- Workers may receive emergency paid sick leave if they:
- Are subject to quarantine orders at the federal, state, or local level due to COVID-19; or
- Have been advised to self-quarantine by a healthcare provider due to COVID-19; or
- Have symptoms of and are seeking a diagnosis for COVID-19; or
- Are “experiencing any other substantially-similar condition specified by the Secretary of Health and Human Services, in consultation with the Secretaries of Labor and Treasury.”
- Workers may receive emergency paid sick leave if they:
- Are providing care for a family member subject to state, federal, or local quarantine;
- Are caring for a family member experiencing symptoms of and seeking a diagnosis for COVID-19; or
- Are providing care for a child under the age of 18 whose child care provider is closed or unavailable or whose school is closed due to COVID-19.
Paid and Expanded Family Medical Leave
If your employer is subject to the Act, you may qualify to receive expanded family medical leave for up to 10 weeks in addition to paid sick leave. Eligible workers may request job-protected leave under the FFCRA if they have been employed for more than 30 days and are caring for a child under the age of 18 due to COVID-19 related school or childcare closures. Employers are not required to provide this benefit to emergency responders or healthcare workers.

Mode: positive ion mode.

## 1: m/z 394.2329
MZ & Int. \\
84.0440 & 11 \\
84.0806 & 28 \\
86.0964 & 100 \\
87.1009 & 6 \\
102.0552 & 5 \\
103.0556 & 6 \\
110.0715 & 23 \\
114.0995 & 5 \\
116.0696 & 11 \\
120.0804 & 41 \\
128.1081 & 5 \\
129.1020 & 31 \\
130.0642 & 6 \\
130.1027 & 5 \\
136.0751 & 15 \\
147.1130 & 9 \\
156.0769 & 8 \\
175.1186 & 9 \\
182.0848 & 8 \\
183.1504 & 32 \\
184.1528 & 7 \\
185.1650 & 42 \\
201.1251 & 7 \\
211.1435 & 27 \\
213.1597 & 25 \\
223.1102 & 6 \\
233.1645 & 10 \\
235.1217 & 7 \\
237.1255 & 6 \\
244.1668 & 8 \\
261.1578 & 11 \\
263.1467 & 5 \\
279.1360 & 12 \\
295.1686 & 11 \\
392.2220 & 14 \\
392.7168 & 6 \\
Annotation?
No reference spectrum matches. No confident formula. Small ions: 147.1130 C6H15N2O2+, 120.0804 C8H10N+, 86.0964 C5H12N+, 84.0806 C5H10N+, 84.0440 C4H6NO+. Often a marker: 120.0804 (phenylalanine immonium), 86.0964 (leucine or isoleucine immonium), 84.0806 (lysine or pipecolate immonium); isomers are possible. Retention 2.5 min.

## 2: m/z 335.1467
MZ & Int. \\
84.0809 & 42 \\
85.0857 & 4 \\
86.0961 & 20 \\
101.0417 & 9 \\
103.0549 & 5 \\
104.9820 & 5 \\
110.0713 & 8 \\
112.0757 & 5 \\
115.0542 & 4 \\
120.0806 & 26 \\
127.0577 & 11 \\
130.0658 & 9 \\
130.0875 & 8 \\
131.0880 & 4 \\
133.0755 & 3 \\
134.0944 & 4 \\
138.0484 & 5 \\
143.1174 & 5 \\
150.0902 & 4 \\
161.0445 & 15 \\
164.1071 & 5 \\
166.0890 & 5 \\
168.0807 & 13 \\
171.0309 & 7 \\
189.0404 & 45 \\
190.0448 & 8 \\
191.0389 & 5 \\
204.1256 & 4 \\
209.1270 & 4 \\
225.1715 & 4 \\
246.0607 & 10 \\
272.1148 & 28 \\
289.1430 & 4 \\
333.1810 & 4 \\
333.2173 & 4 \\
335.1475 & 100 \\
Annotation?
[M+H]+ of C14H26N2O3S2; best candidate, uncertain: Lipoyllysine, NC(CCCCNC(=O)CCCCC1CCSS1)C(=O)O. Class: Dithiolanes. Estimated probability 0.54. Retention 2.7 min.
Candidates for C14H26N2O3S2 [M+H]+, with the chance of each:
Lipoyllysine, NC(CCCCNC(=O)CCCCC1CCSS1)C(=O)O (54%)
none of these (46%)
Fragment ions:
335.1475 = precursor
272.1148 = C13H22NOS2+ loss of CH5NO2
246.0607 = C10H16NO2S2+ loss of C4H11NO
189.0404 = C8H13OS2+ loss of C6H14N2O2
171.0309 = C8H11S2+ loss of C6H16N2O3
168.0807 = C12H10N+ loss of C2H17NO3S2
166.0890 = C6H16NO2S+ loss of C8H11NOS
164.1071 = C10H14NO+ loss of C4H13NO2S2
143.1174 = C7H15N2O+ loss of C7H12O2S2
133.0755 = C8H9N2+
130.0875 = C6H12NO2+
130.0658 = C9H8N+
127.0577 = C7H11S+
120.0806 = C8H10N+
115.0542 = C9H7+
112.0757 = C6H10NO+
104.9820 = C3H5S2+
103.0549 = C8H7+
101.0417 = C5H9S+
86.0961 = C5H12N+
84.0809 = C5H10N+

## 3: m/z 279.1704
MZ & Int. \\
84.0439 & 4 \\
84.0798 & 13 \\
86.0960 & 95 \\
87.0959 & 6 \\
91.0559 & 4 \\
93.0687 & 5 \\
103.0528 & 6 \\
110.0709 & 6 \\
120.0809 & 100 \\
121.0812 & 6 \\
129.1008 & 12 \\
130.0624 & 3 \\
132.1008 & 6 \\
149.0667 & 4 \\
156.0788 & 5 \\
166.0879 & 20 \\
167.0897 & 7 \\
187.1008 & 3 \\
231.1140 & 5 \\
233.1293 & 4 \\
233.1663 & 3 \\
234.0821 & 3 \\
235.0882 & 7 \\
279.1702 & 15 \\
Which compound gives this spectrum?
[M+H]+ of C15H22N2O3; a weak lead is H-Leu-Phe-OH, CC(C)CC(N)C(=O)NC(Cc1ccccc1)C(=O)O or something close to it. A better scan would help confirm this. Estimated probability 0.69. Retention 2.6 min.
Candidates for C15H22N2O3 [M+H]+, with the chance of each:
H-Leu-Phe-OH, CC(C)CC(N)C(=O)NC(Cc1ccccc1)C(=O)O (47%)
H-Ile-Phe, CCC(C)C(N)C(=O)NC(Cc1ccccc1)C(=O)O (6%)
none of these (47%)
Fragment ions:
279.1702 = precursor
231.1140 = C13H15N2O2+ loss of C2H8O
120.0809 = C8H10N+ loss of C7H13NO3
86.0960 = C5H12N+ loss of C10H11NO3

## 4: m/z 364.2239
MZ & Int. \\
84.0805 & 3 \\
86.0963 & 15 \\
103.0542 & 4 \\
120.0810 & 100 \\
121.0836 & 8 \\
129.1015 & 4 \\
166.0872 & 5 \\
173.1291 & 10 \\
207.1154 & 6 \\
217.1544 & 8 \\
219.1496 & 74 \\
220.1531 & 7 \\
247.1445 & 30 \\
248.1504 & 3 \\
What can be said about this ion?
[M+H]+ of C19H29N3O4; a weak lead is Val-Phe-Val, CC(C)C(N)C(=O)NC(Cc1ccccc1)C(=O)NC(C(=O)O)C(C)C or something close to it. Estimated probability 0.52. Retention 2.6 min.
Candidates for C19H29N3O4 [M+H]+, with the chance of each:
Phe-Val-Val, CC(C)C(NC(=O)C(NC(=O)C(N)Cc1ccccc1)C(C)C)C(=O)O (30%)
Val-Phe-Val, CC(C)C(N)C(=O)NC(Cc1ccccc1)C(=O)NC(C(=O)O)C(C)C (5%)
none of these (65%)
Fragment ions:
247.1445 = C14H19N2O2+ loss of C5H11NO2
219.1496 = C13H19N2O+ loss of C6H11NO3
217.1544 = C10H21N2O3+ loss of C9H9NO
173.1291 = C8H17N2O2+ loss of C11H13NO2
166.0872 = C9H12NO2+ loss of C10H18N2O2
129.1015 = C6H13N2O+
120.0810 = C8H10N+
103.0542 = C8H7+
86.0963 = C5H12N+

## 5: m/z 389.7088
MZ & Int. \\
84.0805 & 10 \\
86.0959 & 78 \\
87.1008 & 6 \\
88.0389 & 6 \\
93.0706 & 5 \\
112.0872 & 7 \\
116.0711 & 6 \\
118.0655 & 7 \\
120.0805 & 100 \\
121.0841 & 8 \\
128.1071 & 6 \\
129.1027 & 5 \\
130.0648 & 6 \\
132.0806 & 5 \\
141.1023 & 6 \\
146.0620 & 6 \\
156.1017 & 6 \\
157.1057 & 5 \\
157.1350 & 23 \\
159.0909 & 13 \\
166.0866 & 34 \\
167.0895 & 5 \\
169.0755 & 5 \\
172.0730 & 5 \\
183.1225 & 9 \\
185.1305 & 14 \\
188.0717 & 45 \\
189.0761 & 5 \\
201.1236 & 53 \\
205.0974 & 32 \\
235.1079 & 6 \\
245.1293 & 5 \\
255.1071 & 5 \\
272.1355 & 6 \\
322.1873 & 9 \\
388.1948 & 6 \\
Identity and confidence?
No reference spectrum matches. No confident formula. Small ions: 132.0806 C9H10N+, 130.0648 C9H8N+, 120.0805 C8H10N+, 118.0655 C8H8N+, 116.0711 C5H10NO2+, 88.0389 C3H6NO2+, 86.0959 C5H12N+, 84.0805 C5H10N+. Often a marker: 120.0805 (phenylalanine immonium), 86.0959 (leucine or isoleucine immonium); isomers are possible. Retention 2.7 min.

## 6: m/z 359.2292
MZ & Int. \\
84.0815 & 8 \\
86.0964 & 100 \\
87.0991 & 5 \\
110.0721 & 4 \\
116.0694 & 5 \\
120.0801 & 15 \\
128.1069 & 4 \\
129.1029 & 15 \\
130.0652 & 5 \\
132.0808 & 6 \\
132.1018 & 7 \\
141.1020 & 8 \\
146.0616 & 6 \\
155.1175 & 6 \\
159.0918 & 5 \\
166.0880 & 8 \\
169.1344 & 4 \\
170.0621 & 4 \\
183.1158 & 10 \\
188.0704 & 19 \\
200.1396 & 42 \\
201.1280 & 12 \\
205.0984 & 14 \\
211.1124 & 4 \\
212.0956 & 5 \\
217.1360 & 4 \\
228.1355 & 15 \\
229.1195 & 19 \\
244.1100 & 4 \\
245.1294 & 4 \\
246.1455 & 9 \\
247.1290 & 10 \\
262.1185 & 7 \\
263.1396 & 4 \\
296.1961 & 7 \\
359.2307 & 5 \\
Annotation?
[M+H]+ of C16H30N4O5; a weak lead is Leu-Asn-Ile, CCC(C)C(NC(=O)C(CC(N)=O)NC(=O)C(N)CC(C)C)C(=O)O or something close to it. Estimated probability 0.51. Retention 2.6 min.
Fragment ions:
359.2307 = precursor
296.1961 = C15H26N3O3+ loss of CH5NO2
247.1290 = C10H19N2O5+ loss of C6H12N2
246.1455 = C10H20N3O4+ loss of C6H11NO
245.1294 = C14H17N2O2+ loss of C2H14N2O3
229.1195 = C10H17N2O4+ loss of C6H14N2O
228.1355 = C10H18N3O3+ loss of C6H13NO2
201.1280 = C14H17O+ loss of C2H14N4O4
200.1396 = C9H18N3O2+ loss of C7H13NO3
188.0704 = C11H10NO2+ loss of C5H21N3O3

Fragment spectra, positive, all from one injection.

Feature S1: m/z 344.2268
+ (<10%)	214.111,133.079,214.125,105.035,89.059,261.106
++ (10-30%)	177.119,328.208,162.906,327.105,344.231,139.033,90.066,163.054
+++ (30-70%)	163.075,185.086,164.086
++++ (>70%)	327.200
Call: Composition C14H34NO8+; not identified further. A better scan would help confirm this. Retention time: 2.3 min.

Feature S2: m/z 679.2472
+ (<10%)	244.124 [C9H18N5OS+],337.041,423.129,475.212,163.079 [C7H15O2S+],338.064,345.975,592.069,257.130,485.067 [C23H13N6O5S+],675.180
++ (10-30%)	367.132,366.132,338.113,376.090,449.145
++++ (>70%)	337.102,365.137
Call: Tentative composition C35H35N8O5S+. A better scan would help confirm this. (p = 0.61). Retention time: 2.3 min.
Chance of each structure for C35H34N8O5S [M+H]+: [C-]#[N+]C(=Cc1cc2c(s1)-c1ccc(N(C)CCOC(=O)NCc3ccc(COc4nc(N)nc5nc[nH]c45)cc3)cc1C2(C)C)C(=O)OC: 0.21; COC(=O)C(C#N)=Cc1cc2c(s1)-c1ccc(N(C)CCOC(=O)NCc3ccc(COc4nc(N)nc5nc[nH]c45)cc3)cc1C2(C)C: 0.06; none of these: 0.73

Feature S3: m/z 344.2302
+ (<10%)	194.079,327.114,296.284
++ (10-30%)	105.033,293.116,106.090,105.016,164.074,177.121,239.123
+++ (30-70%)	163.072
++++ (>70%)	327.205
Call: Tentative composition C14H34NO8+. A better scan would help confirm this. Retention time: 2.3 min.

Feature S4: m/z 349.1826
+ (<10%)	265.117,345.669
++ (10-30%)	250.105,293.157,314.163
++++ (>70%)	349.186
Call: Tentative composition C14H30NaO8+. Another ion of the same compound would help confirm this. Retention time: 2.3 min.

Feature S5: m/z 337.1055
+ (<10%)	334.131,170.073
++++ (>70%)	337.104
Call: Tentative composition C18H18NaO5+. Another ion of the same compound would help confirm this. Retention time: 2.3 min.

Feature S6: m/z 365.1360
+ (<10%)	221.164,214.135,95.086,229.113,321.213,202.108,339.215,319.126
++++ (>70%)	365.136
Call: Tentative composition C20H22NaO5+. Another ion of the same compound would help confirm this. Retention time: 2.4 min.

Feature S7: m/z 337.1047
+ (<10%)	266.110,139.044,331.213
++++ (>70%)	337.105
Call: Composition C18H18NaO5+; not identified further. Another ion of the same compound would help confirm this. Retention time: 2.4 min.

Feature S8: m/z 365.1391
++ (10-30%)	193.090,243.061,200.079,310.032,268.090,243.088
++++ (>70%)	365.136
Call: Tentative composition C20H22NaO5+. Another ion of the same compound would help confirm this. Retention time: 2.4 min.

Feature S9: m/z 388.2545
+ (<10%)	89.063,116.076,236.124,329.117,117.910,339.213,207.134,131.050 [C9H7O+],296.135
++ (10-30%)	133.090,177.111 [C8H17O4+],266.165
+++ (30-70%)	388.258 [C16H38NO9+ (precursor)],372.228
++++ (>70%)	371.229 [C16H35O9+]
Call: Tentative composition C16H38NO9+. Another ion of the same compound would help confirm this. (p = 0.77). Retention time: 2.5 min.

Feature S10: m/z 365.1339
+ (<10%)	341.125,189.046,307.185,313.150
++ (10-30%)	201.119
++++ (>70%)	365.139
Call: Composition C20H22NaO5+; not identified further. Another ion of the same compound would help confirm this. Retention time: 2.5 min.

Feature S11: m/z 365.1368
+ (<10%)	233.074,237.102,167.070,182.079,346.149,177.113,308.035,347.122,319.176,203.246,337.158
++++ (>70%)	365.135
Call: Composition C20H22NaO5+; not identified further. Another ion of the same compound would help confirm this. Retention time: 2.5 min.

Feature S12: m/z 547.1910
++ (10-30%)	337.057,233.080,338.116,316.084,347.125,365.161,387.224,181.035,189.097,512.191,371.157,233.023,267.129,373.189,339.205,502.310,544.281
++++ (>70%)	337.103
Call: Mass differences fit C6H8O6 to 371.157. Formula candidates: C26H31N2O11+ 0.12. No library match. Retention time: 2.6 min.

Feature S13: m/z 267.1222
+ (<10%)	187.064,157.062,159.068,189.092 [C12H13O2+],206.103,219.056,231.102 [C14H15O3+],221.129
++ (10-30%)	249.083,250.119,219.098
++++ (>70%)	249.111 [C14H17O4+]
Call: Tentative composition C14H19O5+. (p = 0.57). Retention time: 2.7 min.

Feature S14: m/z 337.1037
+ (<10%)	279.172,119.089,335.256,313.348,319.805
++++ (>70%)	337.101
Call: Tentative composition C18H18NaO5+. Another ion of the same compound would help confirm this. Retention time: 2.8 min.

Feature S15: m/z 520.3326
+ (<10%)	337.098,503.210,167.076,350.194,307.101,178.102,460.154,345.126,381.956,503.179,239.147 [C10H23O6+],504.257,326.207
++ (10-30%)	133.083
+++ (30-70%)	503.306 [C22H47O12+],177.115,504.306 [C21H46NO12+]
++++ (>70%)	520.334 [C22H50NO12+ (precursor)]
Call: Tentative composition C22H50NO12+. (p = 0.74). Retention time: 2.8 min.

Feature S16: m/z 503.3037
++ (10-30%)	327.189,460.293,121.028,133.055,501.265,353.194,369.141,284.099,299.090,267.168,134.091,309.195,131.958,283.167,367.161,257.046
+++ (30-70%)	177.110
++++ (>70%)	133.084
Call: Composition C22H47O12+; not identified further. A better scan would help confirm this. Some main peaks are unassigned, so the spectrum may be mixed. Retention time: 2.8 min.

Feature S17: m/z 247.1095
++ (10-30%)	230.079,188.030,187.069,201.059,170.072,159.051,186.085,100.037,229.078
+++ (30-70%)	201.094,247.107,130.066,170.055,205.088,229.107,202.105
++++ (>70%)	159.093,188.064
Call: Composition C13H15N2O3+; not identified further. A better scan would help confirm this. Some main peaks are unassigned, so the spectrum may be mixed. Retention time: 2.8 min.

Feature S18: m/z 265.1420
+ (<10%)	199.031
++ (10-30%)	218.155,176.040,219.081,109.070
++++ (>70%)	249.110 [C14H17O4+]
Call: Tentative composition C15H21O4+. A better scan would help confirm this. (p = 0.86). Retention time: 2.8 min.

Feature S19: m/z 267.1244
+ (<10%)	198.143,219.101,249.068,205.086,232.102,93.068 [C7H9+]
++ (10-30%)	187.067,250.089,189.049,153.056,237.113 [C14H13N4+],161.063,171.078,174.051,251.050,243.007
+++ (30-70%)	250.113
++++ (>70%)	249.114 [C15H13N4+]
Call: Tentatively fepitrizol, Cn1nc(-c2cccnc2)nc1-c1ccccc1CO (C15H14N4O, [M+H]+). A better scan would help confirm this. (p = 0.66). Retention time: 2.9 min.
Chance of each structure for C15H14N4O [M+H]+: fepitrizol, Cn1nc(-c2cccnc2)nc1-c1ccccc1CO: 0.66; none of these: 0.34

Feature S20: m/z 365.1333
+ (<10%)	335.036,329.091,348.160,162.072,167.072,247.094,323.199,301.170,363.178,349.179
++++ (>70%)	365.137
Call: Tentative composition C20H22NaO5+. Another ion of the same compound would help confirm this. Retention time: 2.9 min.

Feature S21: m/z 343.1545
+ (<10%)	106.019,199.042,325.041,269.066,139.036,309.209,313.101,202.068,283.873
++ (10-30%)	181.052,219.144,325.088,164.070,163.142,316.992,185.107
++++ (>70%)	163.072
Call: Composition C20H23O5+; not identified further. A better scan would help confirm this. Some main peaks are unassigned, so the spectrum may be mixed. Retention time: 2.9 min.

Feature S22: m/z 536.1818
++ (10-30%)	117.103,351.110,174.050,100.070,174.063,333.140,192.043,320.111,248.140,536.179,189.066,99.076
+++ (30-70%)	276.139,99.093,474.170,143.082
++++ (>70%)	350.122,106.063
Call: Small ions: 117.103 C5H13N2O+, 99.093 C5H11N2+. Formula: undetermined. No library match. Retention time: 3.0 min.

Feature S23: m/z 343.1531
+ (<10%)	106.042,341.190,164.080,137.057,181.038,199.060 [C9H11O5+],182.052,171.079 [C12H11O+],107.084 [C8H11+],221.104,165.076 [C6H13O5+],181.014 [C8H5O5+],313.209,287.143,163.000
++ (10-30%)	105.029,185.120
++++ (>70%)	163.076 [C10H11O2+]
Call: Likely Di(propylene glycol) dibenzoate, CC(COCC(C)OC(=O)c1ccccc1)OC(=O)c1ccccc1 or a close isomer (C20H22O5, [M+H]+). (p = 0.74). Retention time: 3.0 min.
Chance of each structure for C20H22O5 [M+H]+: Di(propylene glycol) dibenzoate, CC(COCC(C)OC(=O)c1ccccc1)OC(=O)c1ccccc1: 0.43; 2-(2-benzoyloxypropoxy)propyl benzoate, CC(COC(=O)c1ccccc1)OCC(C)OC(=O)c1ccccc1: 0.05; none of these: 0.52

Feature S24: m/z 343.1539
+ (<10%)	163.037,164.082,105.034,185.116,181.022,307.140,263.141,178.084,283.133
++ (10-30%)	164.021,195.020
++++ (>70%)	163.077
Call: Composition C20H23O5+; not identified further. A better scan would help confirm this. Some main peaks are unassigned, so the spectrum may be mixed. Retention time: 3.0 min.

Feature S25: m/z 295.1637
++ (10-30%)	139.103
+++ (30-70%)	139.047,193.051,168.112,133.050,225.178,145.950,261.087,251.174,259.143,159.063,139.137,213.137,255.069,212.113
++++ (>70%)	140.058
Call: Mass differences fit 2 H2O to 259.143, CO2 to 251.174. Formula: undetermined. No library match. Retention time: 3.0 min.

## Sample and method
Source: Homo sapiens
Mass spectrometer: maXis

How much will I get if I qualify for the Family First Coronavirus Response Act?
If you qualify for Emergency Paid Sick Leave, your payments will be calculated based on your normal rate as well as the reason for your leave.
|If you are…||You qualify for…|
|Taking qualified sick leave for your own COVID-19 symptoms or diagnosis; subject to self-quarantine orders from your healthcare provider; or, subject to a state, local, or federal quarantine order.||Emergency Paid Sick Leave at your regular rate of pay (up to $511 per day) for up to 10 days/80 hours for full-time workers. For part-time workers, paid sick leave benefits are based on the average number of hours they would work over a two-week period.|